Solar-Roof Highways: India’s Road To New Power?

Researchers in India, looking for ways to squeeze badly needed solar power into a densely populated country where land costs have skyrocketed in the past decade, are coming up with some innovative ideas.

For instance: How about doing two layers of panels, one layer 10 meters above the other? Or what about putting solar roofs over highways?

Novel as these concepts sound, in India they could fit right in. After all, this is a country that has already begun putting solar panels over canals.

india solar power

Gujarat Expressway (image via Wikimedia Commons)

Tirumalachetty Harinarayana and Pragya Sharma, researchers at the Gujarat Energy Research and Management Institute, in recent months have published papers looking into the double-layering and covered-road possibilities – and they think both are worthy of testing.

“While the price of PV panels is falling day by day, the price of land and its availability are constraints in the development of solar power, especially in India,” Harinarayana told the Indo-Asian News Service, which said the researchers believe that covering “the four-lane 205 kilometer-long Ahmedabad-Rajkot highway can generate 104 megawatt of power while the Ahmedabad-Vadodara national highway, 93 km long, can generate 61 MW of electricity.”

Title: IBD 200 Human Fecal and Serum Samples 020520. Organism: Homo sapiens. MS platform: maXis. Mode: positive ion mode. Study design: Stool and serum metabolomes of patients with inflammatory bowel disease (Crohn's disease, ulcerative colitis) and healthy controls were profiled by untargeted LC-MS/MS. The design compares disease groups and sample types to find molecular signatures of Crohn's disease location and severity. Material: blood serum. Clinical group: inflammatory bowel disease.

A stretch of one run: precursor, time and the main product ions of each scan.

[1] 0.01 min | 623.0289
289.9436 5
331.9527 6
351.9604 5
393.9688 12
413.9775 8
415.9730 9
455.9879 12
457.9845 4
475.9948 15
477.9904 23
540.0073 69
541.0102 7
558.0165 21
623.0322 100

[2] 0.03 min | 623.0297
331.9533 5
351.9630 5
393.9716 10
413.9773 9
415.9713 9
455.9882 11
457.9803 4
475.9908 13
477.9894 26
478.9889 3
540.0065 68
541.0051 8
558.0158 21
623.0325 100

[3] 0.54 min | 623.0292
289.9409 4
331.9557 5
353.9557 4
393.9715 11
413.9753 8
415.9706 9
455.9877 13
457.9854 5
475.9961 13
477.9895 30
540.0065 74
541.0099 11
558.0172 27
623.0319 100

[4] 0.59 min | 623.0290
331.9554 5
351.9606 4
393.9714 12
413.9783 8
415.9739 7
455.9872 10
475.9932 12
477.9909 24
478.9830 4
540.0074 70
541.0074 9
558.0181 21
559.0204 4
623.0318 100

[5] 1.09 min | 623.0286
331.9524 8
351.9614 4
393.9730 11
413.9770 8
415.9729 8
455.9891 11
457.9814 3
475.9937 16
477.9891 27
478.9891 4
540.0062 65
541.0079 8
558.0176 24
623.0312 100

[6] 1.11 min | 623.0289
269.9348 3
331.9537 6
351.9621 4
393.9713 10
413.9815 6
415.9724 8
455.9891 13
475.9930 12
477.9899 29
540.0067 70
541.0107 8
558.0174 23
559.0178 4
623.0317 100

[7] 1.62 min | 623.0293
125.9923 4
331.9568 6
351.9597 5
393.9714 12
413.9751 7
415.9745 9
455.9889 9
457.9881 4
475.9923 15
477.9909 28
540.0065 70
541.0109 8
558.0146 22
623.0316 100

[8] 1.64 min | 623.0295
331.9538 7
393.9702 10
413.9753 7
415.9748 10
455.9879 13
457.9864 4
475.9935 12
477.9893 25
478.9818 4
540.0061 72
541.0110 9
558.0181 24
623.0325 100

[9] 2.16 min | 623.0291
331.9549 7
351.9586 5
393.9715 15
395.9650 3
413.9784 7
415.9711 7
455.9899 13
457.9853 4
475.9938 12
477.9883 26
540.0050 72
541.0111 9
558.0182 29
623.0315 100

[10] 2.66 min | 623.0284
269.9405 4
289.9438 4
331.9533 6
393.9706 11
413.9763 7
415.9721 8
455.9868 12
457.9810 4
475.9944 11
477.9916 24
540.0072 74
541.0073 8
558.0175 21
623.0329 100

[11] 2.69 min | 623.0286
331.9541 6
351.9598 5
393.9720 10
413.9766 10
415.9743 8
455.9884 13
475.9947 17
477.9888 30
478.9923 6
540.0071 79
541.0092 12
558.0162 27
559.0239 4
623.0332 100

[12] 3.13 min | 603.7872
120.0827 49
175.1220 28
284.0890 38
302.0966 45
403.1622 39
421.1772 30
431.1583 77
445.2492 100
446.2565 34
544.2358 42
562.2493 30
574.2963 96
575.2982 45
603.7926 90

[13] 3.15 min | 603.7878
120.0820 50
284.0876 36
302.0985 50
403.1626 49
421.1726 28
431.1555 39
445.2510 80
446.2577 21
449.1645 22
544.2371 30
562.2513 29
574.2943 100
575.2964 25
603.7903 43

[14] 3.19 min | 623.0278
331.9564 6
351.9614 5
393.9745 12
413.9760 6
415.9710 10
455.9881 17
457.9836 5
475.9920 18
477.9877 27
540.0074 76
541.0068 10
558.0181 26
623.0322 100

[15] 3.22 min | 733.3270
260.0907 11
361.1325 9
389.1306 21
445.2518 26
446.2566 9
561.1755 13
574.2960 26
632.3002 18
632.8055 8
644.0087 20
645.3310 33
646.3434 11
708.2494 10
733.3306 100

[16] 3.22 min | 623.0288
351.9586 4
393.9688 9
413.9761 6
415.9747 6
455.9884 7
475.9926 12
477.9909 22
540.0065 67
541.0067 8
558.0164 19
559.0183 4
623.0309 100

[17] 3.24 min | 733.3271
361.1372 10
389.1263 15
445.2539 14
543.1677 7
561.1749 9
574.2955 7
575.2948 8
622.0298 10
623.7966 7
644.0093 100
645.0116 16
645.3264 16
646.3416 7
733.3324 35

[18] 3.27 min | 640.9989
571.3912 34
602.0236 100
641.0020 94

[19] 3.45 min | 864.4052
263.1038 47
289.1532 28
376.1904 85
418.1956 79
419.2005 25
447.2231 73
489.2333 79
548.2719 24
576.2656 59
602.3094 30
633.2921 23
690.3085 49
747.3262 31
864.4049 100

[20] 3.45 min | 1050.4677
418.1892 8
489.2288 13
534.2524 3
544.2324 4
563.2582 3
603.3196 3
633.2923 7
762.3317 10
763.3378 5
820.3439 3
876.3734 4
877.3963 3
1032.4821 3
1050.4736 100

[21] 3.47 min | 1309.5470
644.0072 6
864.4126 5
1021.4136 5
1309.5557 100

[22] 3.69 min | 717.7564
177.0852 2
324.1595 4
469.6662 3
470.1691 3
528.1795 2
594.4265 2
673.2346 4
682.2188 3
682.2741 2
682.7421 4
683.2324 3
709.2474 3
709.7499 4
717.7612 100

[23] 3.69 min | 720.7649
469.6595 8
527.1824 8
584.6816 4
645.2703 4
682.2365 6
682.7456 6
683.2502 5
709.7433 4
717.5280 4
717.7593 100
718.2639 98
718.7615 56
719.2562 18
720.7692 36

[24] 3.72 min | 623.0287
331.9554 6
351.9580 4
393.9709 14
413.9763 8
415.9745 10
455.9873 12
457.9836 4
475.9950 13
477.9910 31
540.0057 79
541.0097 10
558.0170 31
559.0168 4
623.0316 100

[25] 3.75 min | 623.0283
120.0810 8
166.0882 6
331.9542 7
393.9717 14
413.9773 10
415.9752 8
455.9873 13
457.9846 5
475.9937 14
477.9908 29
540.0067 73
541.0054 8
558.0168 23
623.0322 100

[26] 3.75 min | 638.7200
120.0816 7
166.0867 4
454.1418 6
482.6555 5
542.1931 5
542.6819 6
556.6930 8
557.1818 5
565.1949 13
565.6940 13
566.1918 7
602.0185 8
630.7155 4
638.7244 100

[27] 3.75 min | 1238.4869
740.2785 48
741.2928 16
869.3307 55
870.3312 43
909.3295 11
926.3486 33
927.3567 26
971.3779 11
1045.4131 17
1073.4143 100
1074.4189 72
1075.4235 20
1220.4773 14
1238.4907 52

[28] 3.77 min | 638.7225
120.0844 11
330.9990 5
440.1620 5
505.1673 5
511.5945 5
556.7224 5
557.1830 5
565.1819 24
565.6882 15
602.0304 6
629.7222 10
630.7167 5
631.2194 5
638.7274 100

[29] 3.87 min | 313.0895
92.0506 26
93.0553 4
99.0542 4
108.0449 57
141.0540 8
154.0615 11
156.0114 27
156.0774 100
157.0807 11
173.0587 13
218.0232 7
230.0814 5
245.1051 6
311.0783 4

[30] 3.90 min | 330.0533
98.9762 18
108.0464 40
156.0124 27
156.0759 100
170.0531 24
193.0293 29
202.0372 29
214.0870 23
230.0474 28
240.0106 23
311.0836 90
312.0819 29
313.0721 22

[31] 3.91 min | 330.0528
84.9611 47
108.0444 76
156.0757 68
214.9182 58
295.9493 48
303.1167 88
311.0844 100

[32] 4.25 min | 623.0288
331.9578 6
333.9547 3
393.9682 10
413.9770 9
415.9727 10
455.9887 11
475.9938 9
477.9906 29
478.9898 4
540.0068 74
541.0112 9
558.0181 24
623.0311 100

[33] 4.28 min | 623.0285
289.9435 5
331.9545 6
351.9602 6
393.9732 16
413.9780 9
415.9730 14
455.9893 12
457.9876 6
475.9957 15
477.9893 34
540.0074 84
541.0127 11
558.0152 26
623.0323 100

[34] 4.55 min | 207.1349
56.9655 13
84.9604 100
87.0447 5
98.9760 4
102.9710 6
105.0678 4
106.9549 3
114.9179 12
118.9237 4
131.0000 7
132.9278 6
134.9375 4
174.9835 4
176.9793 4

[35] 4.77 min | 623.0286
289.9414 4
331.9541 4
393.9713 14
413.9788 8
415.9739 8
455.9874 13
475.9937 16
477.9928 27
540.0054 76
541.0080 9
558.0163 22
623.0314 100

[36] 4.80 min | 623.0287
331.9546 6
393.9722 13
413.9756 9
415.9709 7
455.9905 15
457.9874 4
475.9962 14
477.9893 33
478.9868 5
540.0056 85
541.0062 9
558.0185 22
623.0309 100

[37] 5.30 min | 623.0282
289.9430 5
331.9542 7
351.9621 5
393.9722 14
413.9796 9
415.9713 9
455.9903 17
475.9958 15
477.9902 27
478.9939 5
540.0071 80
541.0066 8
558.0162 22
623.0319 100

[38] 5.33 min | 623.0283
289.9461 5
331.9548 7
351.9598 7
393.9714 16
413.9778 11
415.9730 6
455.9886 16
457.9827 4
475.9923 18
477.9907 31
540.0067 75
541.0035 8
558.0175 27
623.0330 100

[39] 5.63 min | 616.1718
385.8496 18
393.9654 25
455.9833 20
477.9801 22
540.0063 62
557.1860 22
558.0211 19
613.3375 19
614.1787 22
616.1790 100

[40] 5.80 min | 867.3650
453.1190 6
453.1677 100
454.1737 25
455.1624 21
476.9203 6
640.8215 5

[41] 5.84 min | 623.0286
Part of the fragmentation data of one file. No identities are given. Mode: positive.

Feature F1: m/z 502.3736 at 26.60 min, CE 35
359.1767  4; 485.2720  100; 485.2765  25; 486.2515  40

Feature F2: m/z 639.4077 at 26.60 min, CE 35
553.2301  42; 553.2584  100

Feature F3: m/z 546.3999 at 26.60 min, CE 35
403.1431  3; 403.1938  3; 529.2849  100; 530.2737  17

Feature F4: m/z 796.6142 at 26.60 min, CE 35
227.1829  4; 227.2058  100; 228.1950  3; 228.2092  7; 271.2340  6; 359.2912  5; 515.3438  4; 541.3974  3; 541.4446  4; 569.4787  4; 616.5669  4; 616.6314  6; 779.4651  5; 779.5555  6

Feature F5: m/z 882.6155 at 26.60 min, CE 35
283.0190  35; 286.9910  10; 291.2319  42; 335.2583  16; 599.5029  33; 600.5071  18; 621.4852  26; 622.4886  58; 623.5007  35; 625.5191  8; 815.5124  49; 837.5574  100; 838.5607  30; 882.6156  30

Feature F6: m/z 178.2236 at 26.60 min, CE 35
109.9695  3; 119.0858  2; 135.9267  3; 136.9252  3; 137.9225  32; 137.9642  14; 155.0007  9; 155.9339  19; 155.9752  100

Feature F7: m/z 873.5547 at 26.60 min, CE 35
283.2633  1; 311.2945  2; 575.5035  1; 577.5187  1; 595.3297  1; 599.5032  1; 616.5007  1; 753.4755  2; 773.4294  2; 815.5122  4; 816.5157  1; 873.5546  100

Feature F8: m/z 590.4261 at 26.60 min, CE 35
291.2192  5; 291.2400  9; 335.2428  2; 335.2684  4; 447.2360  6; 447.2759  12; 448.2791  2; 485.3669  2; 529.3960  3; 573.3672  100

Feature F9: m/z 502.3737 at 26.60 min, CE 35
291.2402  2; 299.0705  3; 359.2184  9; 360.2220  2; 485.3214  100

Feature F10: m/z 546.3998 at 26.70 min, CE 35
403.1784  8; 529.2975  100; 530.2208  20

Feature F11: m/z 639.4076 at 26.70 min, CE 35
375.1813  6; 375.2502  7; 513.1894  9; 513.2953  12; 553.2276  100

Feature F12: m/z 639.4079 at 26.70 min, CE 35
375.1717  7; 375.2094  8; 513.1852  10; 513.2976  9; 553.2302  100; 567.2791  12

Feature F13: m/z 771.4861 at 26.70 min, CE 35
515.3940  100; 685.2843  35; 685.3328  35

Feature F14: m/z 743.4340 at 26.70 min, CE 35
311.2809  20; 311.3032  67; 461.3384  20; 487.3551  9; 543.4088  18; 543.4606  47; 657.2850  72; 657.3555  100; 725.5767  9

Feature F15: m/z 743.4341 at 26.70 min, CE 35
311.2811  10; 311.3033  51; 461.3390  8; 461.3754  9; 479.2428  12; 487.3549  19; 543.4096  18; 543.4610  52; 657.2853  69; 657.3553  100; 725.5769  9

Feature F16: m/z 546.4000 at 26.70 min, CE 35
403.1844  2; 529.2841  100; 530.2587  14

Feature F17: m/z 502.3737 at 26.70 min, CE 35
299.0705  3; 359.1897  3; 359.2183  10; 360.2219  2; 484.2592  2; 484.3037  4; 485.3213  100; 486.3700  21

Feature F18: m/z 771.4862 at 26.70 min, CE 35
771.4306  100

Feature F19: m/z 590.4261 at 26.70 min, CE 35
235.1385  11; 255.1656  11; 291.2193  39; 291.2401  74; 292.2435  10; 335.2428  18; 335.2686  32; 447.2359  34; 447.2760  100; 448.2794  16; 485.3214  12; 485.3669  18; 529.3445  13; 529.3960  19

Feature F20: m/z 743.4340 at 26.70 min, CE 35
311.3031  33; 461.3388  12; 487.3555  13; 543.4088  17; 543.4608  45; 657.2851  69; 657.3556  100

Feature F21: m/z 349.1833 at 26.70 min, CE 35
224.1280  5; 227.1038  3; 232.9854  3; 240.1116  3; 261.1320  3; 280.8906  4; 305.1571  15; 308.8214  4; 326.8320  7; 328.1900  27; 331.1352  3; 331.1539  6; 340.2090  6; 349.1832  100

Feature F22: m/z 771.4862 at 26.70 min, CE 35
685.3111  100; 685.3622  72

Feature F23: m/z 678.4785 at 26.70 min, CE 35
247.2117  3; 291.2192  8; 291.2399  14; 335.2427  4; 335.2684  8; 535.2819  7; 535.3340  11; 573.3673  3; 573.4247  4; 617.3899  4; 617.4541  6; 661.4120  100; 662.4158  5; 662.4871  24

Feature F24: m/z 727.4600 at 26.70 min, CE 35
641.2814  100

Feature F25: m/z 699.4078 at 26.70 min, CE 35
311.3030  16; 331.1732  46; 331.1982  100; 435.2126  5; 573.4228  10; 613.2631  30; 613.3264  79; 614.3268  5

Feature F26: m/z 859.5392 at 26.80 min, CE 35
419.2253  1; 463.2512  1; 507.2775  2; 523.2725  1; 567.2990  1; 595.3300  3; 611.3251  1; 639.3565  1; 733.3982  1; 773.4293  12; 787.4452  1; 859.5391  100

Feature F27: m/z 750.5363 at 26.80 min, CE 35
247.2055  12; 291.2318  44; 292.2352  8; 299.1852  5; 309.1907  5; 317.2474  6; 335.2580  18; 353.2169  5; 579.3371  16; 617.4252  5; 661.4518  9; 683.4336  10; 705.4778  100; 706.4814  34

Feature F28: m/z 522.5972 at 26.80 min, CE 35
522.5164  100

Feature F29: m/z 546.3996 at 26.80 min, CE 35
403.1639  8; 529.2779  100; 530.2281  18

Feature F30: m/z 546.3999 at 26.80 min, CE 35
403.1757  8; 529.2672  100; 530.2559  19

The researchers are hoping to get government approval to test the concept with a 1-MW demo.

India’s National Solar Mission has set a goal of 20 gigawatts of solar generation by 2022. Progress has been pretty good toward that goal, according to the WorldWatch Institute, but keeping the ball rolling will be a challenge.

Fascinating as the idea of solar-roofed highways might be, the double-layer idea is really the groundbreaking one, representing not just a new place to put solar panels but a way to boost the power production in a given area.

The obvious concern with such a system is that one layer of panels would shade the others from getting the sun. But 10 meters apart, that only happens for part of the day; meanwhile efficiency is boosted. The researchers concluded:

The energy generation from a single layer solar panel system for a day … is 252 kilowatt-hours per day for 756 square meter area. It increases up to nearly 445 kWh/day with the two layer solar panels separated by 10 m in the same area. The output varies depending on the separation between the two layers of photovoltaic panels. Due to high land cost in urban areas, the present study is significant. We have shown an increase of over 70% in the output.

Pete Danko is a writer and editor based in Portland, Oregon. His work has appeared in Breaking Energy, National Geographic's Energy Blog, The New York Times, San Francisco Chronicle and elsewhere.